The three-month industrial dispute involving W&D Cambodia Co Ltd appeared to be over on Wednesday after the company agreed to reinstate more than 1,000 sacked workers.
The firm said the workers’ seniority would be maintained but it would not offer pay and benefits for the period of the strike, an outcome the protesters said they had no objections to.
“The company has decided to agree to reinstate all the workers with seniority maintained. All workers must return to work as usual at 7am from Friday and Saturday without fail."
“The company will not provide wages and benefits for the period of the strike, according to Article 332 of the Labour Law."
“All workers when returning to work must respect the assignment and comply with the internal regulations of the company,” said an announcement by Hsu Shun Feng, the CEO of W&D Cambodia on Wednesday.
The resolution came after Prime Minister Hun Sen on Monday appealed to the owners of W&D to reinstate the workers, claiming they were incited by some people to demonstrate.
Hun Sen appointed the Ministry of Labour and Vocational Training to be a coordinator in resolving the issue.
Workers representative Kim San said they were happy with the resolution and the intervention of Prime Minister Hun Sen.
“We don’t have any objections. The important thing is to be reinstated, and we are not disappointed that they will not pay us for the duration of the strike. Now we are announcing the news so workers who have gone to their provinces can be informed and return to work,” he said.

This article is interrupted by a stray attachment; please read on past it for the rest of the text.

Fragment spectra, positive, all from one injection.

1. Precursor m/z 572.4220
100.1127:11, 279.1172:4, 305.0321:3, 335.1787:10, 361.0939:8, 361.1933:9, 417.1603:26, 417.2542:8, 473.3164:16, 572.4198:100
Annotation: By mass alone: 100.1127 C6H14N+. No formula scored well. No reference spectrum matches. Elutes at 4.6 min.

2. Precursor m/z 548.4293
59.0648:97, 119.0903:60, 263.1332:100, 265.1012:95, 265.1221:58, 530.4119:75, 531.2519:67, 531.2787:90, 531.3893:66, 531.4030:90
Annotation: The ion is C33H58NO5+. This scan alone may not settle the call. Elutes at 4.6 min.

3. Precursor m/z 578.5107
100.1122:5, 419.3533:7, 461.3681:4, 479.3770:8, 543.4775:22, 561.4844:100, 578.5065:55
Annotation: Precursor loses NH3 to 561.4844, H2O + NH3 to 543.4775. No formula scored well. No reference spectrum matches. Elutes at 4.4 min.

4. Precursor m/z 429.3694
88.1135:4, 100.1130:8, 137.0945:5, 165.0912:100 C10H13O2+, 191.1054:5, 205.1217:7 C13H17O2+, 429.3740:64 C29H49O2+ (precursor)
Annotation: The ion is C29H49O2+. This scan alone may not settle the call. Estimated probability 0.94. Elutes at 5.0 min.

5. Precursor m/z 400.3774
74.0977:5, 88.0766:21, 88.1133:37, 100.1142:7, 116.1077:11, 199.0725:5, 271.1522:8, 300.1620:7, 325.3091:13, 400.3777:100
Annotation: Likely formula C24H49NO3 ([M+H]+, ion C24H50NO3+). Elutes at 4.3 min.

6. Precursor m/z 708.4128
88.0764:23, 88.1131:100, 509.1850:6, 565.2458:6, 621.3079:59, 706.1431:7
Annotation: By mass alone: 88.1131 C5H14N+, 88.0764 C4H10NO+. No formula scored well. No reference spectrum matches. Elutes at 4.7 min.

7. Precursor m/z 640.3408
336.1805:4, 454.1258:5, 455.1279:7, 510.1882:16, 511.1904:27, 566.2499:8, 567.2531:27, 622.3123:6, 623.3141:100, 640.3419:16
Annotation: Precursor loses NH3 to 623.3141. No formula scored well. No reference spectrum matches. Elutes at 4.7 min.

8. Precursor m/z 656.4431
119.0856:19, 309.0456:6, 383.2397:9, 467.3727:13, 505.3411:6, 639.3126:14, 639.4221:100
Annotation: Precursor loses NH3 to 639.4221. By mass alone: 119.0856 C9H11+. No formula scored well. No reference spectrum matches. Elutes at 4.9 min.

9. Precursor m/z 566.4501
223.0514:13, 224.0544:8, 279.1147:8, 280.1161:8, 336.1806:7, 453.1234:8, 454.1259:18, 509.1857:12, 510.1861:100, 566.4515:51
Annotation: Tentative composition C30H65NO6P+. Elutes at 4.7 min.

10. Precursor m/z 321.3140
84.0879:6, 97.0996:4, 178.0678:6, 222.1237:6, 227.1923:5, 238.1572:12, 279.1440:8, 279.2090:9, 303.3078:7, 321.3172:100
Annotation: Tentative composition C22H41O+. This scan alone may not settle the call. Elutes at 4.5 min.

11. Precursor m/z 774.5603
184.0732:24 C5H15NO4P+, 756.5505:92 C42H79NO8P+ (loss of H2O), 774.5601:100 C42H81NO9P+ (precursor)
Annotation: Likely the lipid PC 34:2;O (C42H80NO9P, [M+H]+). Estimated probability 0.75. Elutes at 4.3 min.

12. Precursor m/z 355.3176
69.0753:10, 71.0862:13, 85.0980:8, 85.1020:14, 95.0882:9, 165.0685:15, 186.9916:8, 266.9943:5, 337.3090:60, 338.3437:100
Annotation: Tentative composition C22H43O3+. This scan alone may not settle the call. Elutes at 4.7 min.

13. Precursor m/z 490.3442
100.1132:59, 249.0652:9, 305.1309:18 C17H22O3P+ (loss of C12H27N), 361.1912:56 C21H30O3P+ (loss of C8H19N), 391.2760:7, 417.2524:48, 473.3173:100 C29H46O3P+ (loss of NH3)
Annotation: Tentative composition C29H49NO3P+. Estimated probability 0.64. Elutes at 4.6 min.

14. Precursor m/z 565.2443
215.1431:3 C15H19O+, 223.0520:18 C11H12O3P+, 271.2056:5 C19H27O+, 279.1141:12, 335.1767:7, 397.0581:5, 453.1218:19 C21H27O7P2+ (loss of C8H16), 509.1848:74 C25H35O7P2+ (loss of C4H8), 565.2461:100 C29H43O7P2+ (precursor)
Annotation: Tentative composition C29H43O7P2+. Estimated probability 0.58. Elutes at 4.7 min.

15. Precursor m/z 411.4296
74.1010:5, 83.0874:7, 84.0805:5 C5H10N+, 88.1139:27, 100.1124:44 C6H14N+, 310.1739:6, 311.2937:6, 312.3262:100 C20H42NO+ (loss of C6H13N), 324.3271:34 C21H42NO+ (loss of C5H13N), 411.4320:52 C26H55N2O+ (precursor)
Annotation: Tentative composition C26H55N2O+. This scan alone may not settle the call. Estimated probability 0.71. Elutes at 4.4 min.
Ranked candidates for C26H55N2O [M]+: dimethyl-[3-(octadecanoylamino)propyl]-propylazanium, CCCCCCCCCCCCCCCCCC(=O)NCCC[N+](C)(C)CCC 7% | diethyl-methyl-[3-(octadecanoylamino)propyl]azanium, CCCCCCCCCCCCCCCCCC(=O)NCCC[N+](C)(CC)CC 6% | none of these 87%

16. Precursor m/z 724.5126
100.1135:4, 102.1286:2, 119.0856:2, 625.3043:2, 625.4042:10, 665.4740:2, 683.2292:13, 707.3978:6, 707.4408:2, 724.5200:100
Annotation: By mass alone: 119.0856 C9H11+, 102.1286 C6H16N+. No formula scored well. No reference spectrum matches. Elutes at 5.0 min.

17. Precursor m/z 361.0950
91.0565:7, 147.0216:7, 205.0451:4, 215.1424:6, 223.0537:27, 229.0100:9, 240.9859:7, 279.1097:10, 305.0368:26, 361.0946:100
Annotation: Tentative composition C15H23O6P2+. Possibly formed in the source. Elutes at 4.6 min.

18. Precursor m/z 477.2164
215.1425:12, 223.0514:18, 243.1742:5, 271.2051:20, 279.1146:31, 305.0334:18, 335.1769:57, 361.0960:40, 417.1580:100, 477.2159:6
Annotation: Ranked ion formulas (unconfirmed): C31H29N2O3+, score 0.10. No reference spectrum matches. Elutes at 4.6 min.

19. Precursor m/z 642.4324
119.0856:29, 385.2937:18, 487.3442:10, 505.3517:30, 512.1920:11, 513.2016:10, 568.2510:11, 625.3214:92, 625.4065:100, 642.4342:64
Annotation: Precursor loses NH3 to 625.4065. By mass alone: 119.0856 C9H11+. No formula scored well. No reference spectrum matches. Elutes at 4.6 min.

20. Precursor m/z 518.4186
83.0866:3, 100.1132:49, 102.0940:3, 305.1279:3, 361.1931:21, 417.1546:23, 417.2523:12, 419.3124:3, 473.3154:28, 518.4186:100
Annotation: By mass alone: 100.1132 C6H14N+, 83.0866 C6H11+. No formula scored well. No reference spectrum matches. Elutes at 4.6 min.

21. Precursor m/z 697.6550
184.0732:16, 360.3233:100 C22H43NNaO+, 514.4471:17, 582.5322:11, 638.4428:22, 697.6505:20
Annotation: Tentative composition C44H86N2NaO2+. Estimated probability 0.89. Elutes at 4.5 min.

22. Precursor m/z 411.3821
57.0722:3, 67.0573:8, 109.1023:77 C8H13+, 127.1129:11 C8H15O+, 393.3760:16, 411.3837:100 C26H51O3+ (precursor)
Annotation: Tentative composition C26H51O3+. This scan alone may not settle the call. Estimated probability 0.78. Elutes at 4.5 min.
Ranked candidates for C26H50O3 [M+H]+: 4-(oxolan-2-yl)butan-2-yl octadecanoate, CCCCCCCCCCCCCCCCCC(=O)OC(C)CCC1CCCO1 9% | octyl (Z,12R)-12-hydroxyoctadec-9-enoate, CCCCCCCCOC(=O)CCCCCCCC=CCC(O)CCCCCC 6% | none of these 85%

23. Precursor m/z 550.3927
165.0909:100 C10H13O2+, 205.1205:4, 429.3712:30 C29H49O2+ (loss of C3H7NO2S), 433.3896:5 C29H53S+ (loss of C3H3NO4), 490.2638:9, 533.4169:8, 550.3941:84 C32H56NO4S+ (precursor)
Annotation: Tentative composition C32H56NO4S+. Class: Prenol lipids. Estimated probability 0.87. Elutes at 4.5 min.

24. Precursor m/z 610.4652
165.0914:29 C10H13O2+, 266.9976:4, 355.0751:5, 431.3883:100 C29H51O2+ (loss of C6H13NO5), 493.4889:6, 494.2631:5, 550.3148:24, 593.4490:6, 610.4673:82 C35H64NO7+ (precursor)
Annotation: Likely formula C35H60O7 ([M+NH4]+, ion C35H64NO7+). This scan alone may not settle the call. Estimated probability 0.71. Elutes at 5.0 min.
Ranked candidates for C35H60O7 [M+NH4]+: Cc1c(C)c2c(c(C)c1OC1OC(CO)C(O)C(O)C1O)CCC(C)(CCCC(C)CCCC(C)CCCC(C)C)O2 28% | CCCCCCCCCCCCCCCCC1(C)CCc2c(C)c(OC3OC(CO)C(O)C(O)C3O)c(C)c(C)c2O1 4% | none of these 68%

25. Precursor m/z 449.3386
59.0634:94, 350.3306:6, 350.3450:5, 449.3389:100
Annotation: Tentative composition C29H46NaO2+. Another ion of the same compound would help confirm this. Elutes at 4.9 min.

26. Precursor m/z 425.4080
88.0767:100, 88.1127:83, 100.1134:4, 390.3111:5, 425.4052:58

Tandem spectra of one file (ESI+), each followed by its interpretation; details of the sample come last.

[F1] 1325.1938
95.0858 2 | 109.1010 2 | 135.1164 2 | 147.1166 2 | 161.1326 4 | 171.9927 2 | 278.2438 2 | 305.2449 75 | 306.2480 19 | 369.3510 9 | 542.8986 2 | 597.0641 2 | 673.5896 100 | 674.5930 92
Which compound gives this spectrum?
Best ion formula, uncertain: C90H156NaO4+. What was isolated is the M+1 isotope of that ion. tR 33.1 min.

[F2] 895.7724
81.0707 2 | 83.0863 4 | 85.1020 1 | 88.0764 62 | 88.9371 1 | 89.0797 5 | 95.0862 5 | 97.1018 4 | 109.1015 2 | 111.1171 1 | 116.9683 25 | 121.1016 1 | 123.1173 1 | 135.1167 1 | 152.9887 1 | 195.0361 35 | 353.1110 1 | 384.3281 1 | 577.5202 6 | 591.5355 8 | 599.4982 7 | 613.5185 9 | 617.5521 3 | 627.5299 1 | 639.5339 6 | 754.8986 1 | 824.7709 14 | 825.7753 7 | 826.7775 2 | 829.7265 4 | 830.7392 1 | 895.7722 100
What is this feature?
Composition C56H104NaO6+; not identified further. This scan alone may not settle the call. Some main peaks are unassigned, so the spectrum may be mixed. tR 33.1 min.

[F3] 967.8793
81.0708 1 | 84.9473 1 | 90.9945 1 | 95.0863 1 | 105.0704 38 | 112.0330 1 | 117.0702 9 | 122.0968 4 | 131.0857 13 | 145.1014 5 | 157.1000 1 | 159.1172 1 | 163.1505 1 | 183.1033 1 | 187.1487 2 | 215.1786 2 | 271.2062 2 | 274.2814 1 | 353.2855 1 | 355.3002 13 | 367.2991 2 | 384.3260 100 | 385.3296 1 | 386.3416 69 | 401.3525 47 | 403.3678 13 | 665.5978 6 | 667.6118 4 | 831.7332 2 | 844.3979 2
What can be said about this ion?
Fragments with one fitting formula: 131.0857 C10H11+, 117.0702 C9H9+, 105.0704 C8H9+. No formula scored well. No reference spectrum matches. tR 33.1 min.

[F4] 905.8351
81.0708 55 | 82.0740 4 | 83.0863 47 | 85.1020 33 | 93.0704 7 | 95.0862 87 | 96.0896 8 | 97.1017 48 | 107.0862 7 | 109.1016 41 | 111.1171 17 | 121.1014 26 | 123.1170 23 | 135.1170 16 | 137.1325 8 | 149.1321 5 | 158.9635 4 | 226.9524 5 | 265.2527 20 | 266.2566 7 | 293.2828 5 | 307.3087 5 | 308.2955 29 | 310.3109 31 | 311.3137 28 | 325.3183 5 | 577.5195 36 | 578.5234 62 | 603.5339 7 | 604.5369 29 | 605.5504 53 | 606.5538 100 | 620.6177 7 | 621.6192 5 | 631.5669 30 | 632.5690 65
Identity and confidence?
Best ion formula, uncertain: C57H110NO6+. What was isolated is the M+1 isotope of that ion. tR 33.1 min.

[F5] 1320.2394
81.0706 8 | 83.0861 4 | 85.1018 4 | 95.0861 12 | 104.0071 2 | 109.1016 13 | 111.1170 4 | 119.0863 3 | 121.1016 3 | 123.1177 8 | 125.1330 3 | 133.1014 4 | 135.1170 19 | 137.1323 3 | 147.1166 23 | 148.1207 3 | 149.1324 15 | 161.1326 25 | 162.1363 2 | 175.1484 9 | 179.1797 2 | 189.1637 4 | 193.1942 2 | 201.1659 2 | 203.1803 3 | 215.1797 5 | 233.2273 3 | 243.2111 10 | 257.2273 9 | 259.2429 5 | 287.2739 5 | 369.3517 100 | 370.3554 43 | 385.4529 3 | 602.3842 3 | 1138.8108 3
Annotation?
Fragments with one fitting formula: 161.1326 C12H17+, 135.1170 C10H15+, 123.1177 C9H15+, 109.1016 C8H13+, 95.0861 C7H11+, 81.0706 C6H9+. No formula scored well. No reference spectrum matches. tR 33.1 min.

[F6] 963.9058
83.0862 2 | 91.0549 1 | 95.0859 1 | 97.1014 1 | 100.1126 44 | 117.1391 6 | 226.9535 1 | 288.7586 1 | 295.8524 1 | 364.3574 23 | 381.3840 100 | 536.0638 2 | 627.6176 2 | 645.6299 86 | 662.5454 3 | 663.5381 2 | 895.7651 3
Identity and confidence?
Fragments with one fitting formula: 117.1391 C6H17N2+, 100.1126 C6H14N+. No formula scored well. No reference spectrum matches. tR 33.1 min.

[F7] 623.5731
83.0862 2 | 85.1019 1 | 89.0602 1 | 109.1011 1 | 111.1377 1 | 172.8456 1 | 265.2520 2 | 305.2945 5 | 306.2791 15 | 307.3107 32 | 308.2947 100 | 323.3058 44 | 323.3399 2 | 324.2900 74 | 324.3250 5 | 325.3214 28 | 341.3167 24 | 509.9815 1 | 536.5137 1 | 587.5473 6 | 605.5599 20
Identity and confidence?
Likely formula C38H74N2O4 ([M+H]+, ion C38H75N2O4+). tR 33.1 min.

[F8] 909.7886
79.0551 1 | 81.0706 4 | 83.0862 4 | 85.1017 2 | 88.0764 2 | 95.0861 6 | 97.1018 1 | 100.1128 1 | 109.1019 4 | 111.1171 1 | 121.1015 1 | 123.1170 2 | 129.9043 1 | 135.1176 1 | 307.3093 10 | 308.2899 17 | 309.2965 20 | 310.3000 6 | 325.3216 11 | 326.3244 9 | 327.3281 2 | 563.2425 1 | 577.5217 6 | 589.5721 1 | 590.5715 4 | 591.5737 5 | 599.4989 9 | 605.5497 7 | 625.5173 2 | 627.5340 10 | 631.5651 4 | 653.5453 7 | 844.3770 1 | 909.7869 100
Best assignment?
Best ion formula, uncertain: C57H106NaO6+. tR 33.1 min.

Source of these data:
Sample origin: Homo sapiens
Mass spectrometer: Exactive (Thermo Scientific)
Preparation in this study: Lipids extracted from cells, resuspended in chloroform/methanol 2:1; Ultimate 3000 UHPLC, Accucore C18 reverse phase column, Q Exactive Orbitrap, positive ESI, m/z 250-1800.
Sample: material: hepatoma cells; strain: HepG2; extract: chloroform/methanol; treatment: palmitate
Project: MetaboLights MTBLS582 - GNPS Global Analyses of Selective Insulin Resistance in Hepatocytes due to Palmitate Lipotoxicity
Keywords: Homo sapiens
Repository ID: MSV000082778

Ath Thon, the president of the Coalition of Cambodian Apparel Workers’ Democratic Union (C.CAWDU), applauded the outcome.
“The workers demanded reinstatement and the company had been unclear, saying they would reinstate them on this day and then on that day. But then there was an appeal from the Prime Minister and the company agreed to reinstate the workers,” he said.
‘Very short notice’
Ath Thon said that setting only two days for workers to return to work on Friday and Saturday was very short notice and that some would not be able to return on time because they had left for other jobs in other areas.
“I think that the factory should give them one month’s notice because some have probably returned to their hometowns,” he said.
Ministry of Labour and Vocational Training spokesman Heng Sour said as W&D Cambodia had already issued an announcement, the ministry had nothing much to comment.
“With regard to the request of the company, the ministry will continue to coordinate in the matter. If there is an issue with any institution, the ministry will help coordinate further,” he said.
The W&D director-general, who only gave his name as Jimmy, said in a press conference on March 10 that his company had suffered losses of more than $1 million and had lost up to three out of 10 overseas buyers due to the three-month industrial dispute.
Jimmy claimed the losses resulted from the late delivery of goods.
The dispute between W&D and its workers began on December 24 when the latter went on strike to demand the factory owner pay them seniority indemnity before implementing a new law that requires such payment to be made every six months.
The company then dismissed 1,104 workers on grounds they failed to follow its court-supported ultimatum that required them to return to work within 48 hours.
The workers responded to the ultimatum by occupying the factory, with their representatives saying they would not give in until their demands were met.